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Programming Guide

Virtual channels are referred to by a seven-character (or shorter) ASCII name. In several previous versions of the ICA protocol, virtual channels were numbered; the numbers are now assigned dynamically based on the ASCII name, making implementation easier.

When developing virtual channel code for internal use only, you can use any seven-character name that does not conflict with existing virtual channels. Use only upper and lowercase ASCII letters and numbers. Follow the existing naming convention when adding your own virtual channels.

The predefined channels, which begin with the OEM identifier CTX, are for use only by Citrix.

Design Suggestions

Follow these suggestions to make your virtual channels easier to design and enhance:

  • When you design your own virtual channel protocol, allow for the flexibility to add features. Virtual channels have version numbers that are exchanged during initialization so that both the client and the server detect the maximum level of functionality that can be used. For example, if the client is at Version 3 and the server is at Version 5, the server does not send any packets with functionality beyond Version 3 because the client does not know how to interpret the newer packets.

  • Because the server side of a virtual channel protocol can be implemented as a separate process, it is easier to write code that interfaces with the Citrix-provided virtual channel support on the server than on the client (where the code must fit into an existing code structure). The server side of a virtual channel simply opens the channel, reads from and writes to it, and closes it when done.

Writing code for the server-side is similar to writing an application, which uses services exported by the system. It is easier to write an application to handle the virtual channel communication because it can then be run once for each ICA connection supporting the virtual channel.

Writing for the client-side is similar to writing a driver, which must provide services to the system in addition to using system services. If a service is written, it must manage multiple connections.

  • If you are designing new hardware for use with new virtual channels (for example, an improved compressed video format), make sure the hardware can be detected so that the client can determine whether or not it is installed. Then the client can communicate to the server if the hardware is available before the server uses the new data format. Optionally, you could have the virtual driver translate the new data format for use with older hardware.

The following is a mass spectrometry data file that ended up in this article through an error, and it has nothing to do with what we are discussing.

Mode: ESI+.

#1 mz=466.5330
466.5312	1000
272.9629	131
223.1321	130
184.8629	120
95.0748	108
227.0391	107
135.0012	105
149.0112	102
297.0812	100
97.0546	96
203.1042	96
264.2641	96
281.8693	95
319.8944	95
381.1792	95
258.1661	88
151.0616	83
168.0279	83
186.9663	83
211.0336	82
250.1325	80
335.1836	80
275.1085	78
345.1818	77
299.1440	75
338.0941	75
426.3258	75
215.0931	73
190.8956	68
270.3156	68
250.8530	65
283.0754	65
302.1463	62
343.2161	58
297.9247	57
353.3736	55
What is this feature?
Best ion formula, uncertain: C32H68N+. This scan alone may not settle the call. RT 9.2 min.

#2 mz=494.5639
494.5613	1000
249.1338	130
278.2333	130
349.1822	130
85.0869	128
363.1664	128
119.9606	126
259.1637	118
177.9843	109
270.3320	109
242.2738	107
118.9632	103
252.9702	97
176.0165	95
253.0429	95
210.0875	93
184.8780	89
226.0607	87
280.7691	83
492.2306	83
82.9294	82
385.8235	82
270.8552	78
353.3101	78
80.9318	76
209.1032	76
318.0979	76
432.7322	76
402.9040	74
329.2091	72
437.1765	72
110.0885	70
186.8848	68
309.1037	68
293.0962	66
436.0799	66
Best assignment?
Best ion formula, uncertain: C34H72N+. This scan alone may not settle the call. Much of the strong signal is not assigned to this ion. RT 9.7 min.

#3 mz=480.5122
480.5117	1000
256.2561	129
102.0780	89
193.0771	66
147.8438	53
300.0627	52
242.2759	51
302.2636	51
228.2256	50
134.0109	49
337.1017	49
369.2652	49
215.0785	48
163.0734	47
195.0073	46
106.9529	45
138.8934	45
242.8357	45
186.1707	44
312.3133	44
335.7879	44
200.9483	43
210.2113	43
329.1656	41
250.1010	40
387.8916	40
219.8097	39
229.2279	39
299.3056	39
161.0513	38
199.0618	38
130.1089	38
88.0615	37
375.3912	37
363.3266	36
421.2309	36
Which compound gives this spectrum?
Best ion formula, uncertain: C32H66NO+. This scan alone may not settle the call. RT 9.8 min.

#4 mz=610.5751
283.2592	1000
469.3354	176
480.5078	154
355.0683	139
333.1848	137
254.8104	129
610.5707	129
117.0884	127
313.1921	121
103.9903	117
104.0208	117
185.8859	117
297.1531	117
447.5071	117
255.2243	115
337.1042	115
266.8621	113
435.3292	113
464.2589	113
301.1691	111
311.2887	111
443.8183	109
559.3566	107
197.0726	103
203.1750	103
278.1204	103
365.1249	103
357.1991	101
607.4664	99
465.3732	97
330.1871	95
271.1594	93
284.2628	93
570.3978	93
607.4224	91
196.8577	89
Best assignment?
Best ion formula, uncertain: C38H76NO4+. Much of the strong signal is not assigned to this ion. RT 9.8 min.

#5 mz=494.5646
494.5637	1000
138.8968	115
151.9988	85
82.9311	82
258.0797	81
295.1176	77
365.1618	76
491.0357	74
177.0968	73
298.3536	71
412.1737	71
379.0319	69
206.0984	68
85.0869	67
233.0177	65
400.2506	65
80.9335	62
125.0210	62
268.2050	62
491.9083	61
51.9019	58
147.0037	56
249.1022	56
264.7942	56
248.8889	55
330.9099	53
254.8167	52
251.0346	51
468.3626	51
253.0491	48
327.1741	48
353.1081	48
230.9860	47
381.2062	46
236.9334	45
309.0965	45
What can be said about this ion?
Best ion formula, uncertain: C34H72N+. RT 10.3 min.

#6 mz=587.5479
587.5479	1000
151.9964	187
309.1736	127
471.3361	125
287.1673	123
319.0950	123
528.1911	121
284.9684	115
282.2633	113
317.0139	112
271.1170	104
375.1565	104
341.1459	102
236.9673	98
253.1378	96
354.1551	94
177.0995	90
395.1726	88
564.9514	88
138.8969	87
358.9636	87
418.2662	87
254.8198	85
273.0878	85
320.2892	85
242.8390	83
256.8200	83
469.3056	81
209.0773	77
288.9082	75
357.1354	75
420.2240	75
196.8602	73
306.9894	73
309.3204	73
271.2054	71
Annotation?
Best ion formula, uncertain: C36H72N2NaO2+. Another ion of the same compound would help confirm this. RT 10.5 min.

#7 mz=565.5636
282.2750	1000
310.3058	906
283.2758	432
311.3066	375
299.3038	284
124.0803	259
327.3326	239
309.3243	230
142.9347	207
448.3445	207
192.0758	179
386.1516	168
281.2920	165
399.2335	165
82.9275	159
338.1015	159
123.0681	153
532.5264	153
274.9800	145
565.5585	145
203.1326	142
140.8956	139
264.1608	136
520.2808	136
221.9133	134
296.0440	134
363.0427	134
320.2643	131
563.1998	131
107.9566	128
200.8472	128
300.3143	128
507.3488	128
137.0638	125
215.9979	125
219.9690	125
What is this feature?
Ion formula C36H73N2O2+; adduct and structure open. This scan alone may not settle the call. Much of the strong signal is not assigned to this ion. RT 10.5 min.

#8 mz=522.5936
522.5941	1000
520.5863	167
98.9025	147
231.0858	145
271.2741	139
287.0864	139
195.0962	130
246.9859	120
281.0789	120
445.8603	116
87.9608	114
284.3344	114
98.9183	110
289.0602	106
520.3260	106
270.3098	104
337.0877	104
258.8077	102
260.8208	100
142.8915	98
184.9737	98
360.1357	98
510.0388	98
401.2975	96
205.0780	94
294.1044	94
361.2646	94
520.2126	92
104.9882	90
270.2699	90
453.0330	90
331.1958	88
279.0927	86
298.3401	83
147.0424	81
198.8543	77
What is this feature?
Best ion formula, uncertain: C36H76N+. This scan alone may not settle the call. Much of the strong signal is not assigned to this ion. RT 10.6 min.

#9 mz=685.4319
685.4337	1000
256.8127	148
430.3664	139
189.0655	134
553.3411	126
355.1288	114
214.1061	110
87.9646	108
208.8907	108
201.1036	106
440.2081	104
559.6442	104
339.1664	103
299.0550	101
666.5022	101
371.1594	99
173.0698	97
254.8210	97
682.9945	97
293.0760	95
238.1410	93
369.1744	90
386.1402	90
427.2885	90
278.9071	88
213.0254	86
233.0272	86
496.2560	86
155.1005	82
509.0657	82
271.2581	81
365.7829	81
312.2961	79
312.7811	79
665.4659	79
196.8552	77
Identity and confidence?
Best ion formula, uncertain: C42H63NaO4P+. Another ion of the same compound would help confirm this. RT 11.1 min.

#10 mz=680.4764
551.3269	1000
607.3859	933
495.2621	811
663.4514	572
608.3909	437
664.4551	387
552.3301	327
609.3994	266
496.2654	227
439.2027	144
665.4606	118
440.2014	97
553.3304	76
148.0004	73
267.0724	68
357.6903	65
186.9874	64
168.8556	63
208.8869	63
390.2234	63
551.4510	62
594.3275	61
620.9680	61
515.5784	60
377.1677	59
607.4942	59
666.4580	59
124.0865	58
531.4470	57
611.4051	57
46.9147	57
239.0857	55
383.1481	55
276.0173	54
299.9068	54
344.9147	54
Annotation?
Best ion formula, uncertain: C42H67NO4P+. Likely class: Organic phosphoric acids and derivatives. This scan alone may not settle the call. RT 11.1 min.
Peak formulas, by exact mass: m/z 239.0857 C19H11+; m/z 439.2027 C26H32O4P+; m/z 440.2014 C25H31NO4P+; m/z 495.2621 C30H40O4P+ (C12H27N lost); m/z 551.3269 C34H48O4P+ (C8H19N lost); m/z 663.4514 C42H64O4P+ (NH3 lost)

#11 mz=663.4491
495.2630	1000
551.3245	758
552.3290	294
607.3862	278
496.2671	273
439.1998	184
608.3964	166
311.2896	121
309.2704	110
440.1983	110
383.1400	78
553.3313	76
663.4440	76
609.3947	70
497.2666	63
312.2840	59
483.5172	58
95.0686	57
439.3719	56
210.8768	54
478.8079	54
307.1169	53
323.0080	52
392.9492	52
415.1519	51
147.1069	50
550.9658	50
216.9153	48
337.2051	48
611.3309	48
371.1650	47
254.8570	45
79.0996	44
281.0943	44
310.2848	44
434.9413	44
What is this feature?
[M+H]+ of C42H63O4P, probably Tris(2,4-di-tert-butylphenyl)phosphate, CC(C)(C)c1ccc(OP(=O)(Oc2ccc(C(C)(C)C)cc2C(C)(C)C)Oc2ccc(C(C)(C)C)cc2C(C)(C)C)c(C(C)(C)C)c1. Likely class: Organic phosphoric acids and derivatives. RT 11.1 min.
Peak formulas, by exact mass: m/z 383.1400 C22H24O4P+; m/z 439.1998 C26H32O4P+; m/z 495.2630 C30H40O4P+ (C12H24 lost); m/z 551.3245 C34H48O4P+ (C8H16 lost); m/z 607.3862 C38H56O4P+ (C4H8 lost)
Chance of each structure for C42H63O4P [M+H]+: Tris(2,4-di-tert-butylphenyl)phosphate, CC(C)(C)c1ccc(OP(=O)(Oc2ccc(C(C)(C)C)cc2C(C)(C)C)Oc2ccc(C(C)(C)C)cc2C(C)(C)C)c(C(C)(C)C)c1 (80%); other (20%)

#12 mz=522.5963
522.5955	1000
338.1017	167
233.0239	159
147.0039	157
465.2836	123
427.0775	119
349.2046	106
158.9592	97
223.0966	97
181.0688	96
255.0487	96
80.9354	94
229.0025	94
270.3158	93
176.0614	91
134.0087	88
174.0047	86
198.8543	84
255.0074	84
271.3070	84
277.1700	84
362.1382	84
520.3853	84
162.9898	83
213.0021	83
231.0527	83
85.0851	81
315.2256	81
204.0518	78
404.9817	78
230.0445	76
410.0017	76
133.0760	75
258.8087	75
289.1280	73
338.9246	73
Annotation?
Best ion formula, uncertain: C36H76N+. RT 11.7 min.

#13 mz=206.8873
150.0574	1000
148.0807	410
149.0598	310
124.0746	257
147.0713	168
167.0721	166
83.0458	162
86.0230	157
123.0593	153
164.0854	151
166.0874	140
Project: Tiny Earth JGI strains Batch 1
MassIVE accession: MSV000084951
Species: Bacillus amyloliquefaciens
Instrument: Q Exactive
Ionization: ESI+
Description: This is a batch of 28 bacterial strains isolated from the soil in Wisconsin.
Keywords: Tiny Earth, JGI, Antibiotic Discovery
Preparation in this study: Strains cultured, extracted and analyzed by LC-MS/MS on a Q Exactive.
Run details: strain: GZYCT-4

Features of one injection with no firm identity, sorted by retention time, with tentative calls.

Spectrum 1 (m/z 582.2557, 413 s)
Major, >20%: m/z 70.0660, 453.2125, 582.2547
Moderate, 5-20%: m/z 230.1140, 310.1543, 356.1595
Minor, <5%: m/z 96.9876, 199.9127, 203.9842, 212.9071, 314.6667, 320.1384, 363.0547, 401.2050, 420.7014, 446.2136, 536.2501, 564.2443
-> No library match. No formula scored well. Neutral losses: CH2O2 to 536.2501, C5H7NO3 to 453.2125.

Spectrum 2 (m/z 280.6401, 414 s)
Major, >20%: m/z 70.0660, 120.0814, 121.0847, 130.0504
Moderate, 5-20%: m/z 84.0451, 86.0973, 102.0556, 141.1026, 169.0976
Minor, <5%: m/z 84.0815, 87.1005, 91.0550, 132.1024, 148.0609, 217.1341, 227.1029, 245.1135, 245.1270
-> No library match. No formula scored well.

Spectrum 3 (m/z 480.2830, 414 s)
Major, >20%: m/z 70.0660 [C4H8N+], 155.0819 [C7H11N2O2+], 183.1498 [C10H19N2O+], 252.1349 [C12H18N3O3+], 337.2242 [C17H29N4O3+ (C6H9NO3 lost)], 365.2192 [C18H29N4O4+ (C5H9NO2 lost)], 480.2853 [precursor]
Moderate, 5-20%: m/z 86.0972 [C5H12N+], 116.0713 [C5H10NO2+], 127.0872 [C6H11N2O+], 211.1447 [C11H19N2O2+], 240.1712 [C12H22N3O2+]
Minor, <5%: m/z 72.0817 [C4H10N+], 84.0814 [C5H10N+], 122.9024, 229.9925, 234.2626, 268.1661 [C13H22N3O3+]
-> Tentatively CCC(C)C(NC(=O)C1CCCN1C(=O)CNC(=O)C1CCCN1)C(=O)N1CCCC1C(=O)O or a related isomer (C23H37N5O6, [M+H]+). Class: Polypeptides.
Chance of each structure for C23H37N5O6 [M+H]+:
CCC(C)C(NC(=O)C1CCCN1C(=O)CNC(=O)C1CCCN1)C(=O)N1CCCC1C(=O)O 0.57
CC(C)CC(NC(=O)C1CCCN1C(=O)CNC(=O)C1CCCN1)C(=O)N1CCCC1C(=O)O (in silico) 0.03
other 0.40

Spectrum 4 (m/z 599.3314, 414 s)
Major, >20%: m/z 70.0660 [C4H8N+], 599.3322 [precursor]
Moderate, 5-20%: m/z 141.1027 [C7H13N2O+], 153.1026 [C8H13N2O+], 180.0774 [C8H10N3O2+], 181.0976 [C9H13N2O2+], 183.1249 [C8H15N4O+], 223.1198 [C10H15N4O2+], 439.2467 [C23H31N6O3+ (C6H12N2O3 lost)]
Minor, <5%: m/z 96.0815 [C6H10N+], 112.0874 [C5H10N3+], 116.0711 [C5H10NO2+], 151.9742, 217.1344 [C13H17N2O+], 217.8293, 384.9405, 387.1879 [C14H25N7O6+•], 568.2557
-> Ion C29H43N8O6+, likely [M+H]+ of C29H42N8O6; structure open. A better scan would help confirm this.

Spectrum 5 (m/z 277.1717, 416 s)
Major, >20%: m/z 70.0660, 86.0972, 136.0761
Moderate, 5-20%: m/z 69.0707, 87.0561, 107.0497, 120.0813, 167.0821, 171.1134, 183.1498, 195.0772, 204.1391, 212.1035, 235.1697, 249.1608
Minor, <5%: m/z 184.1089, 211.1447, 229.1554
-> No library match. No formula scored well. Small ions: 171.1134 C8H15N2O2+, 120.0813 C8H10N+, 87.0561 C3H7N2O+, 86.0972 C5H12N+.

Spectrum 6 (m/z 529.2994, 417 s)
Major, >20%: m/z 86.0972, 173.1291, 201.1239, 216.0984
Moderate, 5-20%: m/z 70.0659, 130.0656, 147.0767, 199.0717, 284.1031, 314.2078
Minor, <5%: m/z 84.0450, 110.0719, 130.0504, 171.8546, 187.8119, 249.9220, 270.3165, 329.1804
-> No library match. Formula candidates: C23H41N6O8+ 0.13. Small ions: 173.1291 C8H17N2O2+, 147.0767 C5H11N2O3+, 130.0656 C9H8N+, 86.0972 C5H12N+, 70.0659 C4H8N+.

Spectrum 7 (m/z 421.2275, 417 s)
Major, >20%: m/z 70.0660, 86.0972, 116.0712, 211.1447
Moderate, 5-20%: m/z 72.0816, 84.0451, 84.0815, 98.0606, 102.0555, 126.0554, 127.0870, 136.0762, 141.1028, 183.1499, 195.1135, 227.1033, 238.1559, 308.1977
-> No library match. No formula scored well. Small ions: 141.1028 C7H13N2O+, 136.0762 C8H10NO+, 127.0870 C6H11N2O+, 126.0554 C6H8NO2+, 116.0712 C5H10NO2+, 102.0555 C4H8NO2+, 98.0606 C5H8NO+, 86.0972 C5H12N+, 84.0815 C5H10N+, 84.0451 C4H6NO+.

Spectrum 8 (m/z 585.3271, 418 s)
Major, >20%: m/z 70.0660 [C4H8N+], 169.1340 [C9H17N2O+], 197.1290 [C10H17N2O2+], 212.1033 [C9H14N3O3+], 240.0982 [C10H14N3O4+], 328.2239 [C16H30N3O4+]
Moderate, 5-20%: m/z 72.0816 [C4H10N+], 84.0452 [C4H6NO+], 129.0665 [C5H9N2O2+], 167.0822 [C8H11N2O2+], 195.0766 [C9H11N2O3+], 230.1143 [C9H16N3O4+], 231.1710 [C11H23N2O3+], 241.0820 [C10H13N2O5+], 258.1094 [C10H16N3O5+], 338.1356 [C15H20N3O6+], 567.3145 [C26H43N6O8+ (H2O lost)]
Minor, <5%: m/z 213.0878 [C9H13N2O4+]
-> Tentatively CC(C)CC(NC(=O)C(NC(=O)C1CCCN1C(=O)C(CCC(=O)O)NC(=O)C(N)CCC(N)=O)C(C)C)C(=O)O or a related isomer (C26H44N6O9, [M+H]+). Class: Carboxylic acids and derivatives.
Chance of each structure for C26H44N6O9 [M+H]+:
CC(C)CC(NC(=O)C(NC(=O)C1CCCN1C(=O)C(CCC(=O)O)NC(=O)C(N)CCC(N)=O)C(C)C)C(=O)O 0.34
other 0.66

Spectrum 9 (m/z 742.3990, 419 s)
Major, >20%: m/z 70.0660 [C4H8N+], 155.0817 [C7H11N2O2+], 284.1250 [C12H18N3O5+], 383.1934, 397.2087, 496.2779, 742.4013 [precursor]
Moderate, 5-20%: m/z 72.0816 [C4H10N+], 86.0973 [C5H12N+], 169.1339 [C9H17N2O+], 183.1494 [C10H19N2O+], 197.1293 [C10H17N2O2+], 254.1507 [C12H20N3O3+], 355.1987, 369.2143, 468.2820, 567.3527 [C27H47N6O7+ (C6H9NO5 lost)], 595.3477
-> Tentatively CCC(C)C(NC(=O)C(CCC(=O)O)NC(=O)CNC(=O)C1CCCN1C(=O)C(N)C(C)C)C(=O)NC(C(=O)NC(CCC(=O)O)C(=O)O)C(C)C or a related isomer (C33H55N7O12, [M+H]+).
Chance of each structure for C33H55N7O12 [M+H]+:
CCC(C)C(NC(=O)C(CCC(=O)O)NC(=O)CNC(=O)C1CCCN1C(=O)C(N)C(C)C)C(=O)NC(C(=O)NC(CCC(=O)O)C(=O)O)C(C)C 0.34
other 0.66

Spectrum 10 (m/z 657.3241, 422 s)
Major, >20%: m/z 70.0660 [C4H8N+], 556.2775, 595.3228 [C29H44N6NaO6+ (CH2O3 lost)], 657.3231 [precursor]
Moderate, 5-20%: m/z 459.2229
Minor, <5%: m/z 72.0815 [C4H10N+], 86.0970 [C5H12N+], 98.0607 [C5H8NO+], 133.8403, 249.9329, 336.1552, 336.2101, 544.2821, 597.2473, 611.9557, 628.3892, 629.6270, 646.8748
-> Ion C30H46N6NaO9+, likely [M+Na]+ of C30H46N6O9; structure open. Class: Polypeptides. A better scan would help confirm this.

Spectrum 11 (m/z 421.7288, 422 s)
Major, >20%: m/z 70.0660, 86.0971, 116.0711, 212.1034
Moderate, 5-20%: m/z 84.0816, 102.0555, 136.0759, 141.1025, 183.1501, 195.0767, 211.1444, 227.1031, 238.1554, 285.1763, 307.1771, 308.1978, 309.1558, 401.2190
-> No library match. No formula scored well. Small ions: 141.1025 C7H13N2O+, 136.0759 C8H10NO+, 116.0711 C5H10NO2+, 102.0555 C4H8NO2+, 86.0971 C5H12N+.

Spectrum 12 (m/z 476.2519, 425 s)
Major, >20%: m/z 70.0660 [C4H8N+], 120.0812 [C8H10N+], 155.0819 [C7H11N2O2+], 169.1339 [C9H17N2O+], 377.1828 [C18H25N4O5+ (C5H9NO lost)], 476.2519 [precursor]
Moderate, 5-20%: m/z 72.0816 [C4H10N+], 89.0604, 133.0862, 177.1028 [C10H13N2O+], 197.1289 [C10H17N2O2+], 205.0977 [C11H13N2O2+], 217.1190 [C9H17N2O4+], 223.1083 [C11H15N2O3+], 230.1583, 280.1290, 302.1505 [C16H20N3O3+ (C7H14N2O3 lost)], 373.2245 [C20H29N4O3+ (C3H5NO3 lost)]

• There might be limitations preventing your new virtual channel from performing at an optimum level. If the client is connecting to the server running XenApp through a low-speed connection, the bandwidth might not be great enough to properly support audio or video data. You can make your protocol adaptive, so that as bandwidth decreases, performance degrades gracefully, possibly by sending sound normally but reducing the frame rate of the video to fit the available bandwidth.

  • To identify where problems are occurring (connection, implementation, or protocol), first get the connection and communication working. Then, after the virtual channel is complete and debugged, do some time trials and record the results. These results establish a baseline for measuring further optimizations such as compression and other enhancements so that the channel requires less bandwidth.

  • The time stamp in the pVdPoll variable can be helpful for resolving timing issues in your virtual driver. It is a ULONG containing the current time in milliseconds. The pVdPoll variable is a pointer to a DLLPOLL structure. See dllapi.h (in base/inc/) for definitions of these structures.

Client-Side Functions Overview

The client software is built on a modular configurable architecture that allows replaceable, configurable modules (such as virtual channel drivers) to handle various aspects of an ICA connection. These modules are specially formatted and dynamically loadable. To accomplish this modular capability, each module (including virtual channel drivers) implements a fixed set of function entry points.

There are six groups of functions: user-defined, virtual driver helper, memory INI, Workspace app for Linux sub-window interface, Workspace app for Linux event interface, and Workspace app for Linux timer interface.

User-Defined Functions

To make writing virtual channels easier, dynamic loading is handled by the WinStation driver, which in turn calls user-defined functions. This simplifies creating the virtual channel because all you have to do is fill in the functions and link your virtual channel driver with vdapi.a (provided with this SDK).

Function Description
DriverClose Frees private driver data. Called before unloading a virtual driver (generally upon client exit).
DriverGetLastError Returns the last error set by the virtual driver. Not used; links with the common front end, VDAPI.